new motor and its effects

I’m changing the motor because the gears on the smaller one continuously break…I’m overloading them. The other reason for changing them is in order to increase the overall size of the device to make it closer to myoriginal design , which is not just a matter of appearance, but by increasing the size I hope that the robot can increase it’s range of impact. When bigger, it can still be cute and appealing, but may also be threatening…the smaller version cannot be the latter.

I have found a new motor which I’m going ahead with testing and so forth. It’s a decent size (not too big, not too small), is a decent speed for handling (50 rpm), has good torque (yet to measure), has a good gearhead (looks robust), runs at 4 Volts (my desired operating voltage), is affordable (about $10 each), and is in my hands today (important when on a tight schedule)! I bought it at Creatron. I looked up the manufacturers. The motor is a Mabuchi rk-370c, which is apparently a 24 Volt motor! This is confusing because the motor was sold as being a 6 V motor, which you can also see on the label in the photo below. They seem to run well at 4V, my desired power. The gearhead is by Shenzhen Pengguang Electronics Co. Ltd, but good luck finding out about them online.

Old Motor and New (bigger)

Some Measurements:

The new motor measures 2.11″ long (not including shaft) and .98″ in diameter. It’s about twice the length of the original.

The shaft is 0.158″ or 5/32″ in diameter, and .379″ long, with a 0.095″ long and 0.274″ diameter bushing between shaft and motor. It has a flat for a set screw.

It draws ~0.7A at 4V when stalled, and ~1A at 6V. Don’t know torque yet.

It has 7 gears (6 steel, 1 brass) in the gearhead, each measuring 0.365″ in diameter, and ~0.07″ thick. Which seems much more robust than the originals…the breaking of gears was a major problem. I should find out more about material properties.

dissambled gearhead

But what is a good size? The original module was 2 inches on the short sides, with the 1″ motor placed in the apex the facet. If I scale up the model as is, the module will grow quite a bit: 4″ on the short sides, and 5.5″ on the hypoteneuse. That seems awfully large to handle. To keep it smaller, 3″ on the short sides, 4″ on the hypoteneuse, the motor would have to moved off center, which would require (sigh) a redesign of the module. Here’s a sketch of possible and approximate module sizes with the motor in different positions.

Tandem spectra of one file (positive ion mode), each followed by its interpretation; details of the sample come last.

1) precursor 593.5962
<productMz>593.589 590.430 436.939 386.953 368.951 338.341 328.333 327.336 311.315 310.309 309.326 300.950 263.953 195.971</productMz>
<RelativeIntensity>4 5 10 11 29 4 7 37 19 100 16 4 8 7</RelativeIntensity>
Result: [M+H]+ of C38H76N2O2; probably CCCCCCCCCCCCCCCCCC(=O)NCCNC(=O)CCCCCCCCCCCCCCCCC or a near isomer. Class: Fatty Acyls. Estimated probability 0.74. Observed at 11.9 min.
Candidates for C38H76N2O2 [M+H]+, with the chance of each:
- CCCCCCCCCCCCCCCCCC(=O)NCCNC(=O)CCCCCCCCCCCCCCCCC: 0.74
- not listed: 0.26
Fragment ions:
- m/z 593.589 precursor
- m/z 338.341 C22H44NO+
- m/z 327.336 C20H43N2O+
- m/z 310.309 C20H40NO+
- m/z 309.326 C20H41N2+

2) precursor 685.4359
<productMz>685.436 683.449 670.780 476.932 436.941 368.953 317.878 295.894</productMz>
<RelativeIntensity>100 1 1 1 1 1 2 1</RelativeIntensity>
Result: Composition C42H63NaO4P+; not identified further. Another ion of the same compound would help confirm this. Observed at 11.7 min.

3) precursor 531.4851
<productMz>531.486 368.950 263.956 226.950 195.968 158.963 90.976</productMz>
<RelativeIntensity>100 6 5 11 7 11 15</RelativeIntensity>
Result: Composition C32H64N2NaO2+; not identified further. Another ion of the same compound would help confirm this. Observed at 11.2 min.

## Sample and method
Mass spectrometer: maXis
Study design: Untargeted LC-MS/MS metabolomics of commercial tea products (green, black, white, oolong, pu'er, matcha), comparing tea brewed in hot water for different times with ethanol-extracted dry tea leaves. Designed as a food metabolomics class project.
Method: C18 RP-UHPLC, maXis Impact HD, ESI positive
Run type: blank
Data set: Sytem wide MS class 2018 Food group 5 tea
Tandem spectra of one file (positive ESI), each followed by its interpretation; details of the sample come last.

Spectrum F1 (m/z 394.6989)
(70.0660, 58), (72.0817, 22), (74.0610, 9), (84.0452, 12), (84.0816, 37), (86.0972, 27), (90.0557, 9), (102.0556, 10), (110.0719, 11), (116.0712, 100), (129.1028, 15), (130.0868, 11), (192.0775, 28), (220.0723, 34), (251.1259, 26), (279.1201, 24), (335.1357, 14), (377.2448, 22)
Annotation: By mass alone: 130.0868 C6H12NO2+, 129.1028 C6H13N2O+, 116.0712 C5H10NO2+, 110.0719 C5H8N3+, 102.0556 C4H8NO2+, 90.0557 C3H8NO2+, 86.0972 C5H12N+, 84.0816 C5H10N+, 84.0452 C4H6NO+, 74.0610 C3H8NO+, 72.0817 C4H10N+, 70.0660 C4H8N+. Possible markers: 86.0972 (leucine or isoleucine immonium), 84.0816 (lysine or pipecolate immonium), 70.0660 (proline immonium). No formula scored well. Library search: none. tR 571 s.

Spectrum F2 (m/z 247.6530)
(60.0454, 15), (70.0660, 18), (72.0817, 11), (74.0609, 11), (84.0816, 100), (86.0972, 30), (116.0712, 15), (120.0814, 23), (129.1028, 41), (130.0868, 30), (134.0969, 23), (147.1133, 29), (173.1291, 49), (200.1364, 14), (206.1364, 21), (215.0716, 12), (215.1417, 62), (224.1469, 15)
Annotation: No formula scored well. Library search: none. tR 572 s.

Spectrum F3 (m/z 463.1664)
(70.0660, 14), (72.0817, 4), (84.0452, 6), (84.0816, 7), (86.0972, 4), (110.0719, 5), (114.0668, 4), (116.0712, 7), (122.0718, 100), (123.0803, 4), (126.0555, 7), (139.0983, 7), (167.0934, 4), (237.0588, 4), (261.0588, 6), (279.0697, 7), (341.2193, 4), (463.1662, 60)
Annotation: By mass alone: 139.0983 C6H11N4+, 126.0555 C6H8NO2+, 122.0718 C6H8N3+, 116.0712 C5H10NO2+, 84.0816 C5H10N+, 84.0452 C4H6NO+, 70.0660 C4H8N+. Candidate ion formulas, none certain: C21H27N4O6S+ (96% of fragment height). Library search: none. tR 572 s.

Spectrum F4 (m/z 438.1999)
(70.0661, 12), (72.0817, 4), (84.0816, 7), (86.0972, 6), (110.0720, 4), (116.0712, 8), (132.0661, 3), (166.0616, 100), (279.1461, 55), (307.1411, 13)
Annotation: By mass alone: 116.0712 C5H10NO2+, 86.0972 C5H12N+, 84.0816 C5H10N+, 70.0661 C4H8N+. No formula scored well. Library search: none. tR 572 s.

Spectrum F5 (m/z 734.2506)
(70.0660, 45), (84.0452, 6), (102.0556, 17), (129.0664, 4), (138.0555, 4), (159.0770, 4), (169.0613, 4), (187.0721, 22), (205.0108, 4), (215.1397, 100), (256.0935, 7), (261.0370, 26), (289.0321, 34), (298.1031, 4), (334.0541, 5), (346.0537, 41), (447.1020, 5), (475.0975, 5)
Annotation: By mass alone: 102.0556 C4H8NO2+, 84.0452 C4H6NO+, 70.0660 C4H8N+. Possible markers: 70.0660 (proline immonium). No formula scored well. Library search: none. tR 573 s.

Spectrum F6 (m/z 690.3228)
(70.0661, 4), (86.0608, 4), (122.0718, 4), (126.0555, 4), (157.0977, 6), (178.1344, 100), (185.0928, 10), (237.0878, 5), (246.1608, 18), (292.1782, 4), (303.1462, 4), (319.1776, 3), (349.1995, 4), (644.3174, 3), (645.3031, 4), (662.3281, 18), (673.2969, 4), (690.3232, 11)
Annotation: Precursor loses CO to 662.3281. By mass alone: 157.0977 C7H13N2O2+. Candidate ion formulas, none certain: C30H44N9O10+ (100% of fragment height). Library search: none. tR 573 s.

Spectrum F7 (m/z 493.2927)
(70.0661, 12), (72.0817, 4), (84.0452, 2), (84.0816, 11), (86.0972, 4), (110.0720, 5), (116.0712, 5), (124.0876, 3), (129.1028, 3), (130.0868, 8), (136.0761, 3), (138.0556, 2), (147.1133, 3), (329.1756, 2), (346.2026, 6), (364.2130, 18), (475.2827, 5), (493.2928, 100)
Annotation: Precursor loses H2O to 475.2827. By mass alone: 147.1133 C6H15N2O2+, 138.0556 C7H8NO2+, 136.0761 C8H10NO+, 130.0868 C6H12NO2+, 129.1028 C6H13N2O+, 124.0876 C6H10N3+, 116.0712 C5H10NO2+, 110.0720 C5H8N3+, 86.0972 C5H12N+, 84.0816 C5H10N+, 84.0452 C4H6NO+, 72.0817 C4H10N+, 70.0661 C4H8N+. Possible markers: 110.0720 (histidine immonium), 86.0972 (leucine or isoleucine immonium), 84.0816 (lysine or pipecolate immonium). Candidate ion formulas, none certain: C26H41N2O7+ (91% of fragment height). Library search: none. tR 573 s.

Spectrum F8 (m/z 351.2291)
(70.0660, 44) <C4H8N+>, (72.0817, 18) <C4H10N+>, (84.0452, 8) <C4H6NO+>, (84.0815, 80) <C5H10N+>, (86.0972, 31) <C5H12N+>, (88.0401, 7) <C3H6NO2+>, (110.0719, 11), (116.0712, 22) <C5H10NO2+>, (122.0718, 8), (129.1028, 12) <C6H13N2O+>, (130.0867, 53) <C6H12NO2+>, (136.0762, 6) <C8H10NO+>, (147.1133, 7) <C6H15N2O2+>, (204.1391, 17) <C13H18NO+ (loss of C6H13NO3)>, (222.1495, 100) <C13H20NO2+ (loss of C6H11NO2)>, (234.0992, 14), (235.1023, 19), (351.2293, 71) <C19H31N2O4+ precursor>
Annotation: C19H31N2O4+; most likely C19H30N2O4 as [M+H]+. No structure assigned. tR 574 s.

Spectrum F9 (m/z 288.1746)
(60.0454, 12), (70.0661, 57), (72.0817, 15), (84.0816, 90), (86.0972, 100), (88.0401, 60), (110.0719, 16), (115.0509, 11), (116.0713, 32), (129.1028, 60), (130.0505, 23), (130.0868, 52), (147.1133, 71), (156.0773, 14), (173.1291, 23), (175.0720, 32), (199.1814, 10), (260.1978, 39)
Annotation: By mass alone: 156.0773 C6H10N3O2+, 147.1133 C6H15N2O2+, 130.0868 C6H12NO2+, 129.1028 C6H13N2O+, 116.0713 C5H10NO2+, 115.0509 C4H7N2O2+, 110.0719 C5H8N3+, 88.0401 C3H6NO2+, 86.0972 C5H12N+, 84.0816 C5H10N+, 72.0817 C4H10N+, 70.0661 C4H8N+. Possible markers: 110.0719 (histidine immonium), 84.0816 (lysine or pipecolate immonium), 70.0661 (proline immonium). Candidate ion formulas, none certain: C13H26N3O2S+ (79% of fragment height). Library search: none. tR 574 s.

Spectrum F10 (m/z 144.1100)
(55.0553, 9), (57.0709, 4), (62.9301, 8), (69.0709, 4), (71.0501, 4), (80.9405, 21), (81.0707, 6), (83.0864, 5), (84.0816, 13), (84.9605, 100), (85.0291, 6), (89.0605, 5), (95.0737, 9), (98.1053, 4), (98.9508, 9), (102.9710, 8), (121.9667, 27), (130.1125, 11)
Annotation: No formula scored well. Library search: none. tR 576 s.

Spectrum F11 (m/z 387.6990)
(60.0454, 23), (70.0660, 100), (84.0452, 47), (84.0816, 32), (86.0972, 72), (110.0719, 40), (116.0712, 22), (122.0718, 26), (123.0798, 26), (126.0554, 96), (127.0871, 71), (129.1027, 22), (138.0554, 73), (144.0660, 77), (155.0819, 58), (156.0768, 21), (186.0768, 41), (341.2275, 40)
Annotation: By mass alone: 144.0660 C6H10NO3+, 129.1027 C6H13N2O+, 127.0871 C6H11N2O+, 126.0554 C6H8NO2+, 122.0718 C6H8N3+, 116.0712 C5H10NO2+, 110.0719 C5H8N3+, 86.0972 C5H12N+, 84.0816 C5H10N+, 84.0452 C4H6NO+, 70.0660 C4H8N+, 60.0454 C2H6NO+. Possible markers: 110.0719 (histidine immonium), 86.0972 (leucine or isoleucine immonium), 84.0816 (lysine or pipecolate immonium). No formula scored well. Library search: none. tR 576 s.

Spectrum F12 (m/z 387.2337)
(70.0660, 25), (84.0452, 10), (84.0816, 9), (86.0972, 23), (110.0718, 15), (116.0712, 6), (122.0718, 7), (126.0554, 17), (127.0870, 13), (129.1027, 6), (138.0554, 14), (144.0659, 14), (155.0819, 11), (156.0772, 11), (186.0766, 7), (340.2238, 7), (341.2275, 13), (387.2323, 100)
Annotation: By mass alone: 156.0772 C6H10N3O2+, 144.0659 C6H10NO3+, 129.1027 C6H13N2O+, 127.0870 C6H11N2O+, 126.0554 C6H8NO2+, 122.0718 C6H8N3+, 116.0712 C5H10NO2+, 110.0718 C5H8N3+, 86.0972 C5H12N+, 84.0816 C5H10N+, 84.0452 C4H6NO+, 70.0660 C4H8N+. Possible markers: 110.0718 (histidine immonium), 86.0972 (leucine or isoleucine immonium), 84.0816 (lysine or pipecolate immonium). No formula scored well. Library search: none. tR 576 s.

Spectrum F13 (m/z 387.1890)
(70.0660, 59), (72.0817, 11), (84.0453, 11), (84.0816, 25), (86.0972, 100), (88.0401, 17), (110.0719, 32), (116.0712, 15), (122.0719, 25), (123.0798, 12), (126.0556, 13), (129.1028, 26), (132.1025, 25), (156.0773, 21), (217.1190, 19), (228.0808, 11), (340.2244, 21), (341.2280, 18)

sketches of module showing possible sizing
sketch showing possible module sizing

If the motor is moved off center, than gears are required to transfer the rotation from the side where the motor is located back to the apex of the facet. I looked up some gears but not much luck yet. They are too expensive and the materials present issues (steel is heavy, and other materials are perhaps not strong enough). I looked at Internal gears and geared collars on Smallparts.com (great site), but spur gears may be more in order…will do more searching.

Moving the motor also frees up the center for other features. Off the shelf slip rings could potentially be used, which would probably work a lot better than the ones I designed on the first version. All the same, I did look at ways to improve the DIY slip ring. I used music wire as the spring pins the make contact between disks. These pins were not uniform, and didn’t all make continuous contact. I’ve been thinking to use roller levers instead, as I mentioned in the last post. Buying just a lever from digikey is ridiculously expensive ($20 or so each). It’s cheaper to just crack open a $1 switch and fish out the lever. They come out in tact.

roller lever extracted from switch

The all-metal versions are conductive (think they’re steel). These ones can pass 1A of current easily, and start to warm up at 2A. May be possible to use them as part of the power bus, especially if several are used on the power rings of the slip disk.

Some power considerations:

The new motors stall at .7A. So let’s say there were 16 modules in the snake. That means there could be up to 12A on the power bus in an extreme situation (all motors stalled). Also I haven’t measured power spikes when the motors start up, which might be more. Still, these rollers should be able to handle that much amperage in short bursts. Under normal circumstances I would imagine there would be less than 5A on the bus. Modules should be able to coordinate in order to distribute and reduce load. They should rarely be all maxing out at the same time.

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